Siberian ginseng is used to improve physical and mental responses during convalescence or fatigue states. Its ability to increase levels of noradrenaline, serotonin, adrenaline and Cortisol provide a theoretical basis for its use in situations of fatigue. However, controlled studies are limited.
A randomised, double-blind, placebo-controlled trial of 300 mg/day (E. senticosus dry extract) for 8 weeks assessed health-related QOL scores in 20 elderly people. Improvements were observed in social functioning after 4 weeks of therapy but did not persist to the 8-week time point. It would appear that improvements diminish with continued use (Cicero et al 2004), which may help to explain the practice of giving Siberian ginseng for 6 weeks with a 2-week break before repeating.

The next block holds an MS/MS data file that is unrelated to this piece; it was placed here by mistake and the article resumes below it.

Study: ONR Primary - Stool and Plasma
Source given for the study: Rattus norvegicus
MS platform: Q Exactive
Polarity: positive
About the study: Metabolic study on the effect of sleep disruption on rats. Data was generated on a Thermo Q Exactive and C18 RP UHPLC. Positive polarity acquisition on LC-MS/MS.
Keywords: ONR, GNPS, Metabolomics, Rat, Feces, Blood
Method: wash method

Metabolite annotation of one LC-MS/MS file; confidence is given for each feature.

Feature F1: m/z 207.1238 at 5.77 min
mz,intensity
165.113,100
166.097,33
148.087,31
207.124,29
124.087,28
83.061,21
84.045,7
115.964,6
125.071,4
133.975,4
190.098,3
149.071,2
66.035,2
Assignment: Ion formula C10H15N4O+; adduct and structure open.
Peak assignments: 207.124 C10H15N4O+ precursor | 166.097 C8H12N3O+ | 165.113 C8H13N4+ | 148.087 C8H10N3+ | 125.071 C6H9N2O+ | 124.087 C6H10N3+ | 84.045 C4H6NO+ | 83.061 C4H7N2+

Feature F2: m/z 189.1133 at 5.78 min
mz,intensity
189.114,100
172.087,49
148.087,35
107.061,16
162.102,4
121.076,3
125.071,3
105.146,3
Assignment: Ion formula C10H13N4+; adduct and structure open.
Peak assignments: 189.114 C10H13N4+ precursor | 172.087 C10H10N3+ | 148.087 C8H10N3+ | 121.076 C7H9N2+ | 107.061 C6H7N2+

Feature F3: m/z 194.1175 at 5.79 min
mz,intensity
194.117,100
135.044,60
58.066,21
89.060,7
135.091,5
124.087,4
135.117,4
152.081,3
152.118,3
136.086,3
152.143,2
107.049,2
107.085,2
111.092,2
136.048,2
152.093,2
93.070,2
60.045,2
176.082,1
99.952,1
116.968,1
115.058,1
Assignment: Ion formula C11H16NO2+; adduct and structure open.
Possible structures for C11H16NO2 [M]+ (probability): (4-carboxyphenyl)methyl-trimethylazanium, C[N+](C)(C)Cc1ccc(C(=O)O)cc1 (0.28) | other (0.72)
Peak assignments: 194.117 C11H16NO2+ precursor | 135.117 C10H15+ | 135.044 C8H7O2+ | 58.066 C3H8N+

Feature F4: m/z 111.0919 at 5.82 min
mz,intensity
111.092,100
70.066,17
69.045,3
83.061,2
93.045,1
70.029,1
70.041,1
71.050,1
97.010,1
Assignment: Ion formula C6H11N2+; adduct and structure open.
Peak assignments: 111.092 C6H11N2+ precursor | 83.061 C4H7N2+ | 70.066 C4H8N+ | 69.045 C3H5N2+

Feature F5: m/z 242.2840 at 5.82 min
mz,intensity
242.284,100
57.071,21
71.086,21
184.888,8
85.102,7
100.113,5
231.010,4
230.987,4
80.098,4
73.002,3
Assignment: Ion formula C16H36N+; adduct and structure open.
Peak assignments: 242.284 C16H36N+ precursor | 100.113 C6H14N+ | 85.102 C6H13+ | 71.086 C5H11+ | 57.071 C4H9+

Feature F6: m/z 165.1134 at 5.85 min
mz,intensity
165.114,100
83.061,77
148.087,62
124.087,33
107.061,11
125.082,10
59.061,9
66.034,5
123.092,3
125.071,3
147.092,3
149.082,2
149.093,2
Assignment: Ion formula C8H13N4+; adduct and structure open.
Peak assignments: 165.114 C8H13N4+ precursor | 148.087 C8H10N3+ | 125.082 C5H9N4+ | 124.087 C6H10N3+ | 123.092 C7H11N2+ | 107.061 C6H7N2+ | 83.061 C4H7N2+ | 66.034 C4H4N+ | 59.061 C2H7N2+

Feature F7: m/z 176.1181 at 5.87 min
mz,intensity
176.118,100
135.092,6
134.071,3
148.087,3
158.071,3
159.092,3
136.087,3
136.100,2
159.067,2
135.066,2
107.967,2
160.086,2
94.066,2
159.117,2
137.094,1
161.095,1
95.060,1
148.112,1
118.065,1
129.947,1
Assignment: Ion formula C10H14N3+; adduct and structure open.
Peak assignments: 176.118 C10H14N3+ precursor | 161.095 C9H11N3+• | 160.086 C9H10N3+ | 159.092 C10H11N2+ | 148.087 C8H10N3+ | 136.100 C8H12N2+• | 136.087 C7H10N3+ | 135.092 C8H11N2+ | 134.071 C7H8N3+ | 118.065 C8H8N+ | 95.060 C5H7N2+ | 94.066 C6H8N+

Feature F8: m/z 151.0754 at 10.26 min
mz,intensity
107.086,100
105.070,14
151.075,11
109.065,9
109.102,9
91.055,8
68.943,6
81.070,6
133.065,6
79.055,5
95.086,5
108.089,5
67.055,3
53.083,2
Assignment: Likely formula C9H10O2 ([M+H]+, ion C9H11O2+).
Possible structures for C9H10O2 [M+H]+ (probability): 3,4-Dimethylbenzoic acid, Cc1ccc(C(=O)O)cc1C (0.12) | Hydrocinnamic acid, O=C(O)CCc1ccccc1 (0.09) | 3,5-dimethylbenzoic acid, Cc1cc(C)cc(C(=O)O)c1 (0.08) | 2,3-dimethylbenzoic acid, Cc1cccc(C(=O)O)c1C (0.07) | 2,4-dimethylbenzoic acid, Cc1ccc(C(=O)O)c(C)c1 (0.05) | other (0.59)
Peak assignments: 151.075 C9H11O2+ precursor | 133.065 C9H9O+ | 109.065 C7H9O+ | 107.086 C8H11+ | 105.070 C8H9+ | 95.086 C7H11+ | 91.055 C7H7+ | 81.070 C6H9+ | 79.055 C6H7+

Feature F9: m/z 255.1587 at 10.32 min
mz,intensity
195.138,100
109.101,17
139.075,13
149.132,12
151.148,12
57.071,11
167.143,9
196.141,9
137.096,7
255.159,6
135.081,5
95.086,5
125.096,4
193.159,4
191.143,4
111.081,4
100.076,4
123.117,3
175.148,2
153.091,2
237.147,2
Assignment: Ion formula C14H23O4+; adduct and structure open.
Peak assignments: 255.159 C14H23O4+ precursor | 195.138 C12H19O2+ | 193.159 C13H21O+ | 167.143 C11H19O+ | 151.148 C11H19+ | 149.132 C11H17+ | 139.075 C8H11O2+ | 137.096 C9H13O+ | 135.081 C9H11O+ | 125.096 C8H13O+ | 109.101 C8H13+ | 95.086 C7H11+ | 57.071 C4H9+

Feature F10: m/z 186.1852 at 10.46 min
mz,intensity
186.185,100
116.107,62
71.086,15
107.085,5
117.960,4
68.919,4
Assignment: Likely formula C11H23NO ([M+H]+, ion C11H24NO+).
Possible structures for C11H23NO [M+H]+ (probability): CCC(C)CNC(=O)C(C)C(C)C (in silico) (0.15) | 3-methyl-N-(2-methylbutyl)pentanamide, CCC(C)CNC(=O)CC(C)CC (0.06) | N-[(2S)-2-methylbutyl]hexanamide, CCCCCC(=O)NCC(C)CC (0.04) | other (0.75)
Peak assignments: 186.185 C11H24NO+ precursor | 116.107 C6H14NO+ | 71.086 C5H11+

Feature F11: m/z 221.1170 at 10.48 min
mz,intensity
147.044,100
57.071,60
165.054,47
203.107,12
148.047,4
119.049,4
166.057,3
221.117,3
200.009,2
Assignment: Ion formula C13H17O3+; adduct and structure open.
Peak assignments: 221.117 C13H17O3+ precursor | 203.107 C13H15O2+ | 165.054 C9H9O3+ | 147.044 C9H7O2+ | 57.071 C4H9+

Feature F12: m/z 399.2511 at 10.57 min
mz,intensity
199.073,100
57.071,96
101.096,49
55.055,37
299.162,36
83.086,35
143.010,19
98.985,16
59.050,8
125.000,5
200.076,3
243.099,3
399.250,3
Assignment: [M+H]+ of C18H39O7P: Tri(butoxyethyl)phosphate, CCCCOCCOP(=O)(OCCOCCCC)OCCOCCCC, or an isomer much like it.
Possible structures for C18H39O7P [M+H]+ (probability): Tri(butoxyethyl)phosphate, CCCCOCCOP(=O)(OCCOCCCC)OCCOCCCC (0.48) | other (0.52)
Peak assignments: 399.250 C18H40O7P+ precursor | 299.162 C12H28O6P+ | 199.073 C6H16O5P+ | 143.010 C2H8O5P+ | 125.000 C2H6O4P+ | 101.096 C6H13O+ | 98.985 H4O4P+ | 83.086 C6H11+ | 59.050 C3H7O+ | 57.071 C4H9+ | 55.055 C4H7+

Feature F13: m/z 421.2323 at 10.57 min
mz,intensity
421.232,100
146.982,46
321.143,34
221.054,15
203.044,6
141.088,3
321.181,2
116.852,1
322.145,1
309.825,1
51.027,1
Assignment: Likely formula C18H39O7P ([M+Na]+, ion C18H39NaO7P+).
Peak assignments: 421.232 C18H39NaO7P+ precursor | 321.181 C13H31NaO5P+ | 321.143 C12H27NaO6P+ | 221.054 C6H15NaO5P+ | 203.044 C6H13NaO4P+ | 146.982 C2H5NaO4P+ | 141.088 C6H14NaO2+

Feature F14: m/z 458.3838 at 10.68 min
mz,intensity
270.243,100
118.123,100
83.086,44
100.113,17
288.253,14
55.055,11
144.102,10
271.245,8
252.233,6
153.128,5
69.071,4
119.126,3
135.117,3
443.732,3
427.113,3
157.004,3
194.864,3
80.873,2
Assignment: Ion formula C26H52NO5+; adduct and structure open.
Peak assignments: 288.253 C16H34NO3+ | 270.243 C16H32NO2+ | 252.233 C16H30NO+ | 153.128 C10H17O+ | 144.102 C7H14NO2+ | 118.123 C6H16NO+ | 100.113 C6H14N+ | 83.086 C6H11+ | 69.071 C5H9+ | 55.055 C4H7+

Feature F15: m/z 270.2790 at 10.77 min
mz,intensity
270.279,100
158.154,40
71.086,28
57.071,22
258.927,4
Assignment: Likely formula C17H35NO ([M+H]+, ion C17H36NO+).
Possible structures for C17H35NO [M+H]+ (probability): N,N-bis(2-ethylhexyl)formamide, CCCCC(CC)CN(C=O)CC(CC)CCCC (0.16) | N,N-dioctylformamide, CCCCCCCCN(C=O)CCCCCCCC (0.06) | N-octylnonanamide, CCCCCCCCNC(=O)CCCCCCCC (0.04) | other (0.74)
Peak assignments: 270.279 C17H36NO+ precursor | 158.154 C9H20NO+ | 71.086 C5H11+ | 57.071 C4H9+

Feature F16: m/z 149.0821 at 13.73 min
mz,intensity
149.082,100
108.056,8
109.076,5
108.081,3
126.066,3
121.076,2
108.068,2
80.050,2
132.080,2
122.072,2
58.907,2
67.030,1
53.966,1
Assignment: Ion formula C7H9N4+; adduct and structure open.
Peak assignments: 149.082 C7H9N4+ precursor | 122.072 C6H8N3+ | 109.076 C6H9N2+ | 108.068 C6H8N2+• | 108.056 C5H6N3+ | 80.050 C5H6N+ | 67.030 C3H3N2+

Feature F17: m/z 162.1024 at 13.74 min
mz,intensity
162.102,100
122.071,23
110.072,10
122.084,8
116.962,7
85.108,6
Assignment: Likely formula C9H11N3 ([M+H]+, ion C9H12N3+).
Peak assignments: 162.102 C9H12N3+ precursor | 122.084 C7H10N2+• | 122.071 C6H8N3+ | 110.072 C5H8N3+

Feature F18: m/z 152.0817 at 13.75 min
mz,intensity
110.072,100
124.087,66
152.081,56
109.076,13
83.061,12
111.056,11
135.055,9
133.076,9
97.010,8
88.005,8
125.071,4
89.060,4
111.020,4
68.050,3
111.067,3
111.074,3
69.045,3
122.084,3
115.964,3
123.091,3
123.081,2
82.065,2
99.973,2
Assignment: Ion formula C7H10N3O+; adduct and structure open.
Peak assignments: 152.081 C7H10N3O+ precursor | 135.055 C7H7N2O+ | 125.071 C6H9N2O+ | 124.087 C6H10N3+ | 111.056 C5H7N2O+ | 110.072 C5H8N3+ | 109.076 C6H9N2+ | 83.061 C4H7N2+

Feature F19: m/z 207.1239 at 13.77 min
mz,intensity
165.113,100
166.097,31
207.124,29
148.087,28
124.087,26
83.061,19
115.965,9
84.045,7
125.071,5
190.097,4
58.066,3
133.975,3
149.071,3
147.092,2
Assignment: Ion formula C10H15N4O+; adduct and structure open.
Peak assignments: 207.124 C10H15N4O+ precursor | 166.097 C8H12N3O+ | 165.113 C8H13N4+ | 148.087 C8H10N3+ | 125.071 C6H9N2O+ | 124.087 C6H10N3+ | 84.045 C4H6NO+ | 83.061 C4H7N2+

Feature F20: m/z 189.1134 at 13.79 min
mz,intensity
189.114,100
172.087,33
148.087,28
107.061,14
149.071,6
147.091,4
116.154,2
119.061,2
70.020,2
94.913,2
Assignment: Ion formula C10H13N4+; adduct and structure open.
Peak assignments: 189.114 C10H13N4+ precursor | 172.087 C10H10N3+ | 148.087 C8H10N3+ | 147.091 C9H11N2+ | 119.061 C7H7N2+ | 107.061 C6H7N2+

A recent randomised placebo-controlled trial evaluated the effectiveness of Siberian ginseng in chronic fatigue syndrome (CFS). No significant improvements were demonstrated overall; however, sub-group analysis showed improvements in fatigue in CFS sufferers with less severe fatigue (Hartz et al 2004). Further studies are required to determine whether Siberian ginseng may be a useful therapeutic option in cases of mild to moderate fatigue.
Commission E approves the use of Siberian ginseng as a tonic in times of fatigue and debility, for declining capacity for work or concentration, and during convalescence (Blumenthal et al 2000). In practice, it is often used in low doses in cases of fatigue due to chronic stress (Gaffney et al 2001 a).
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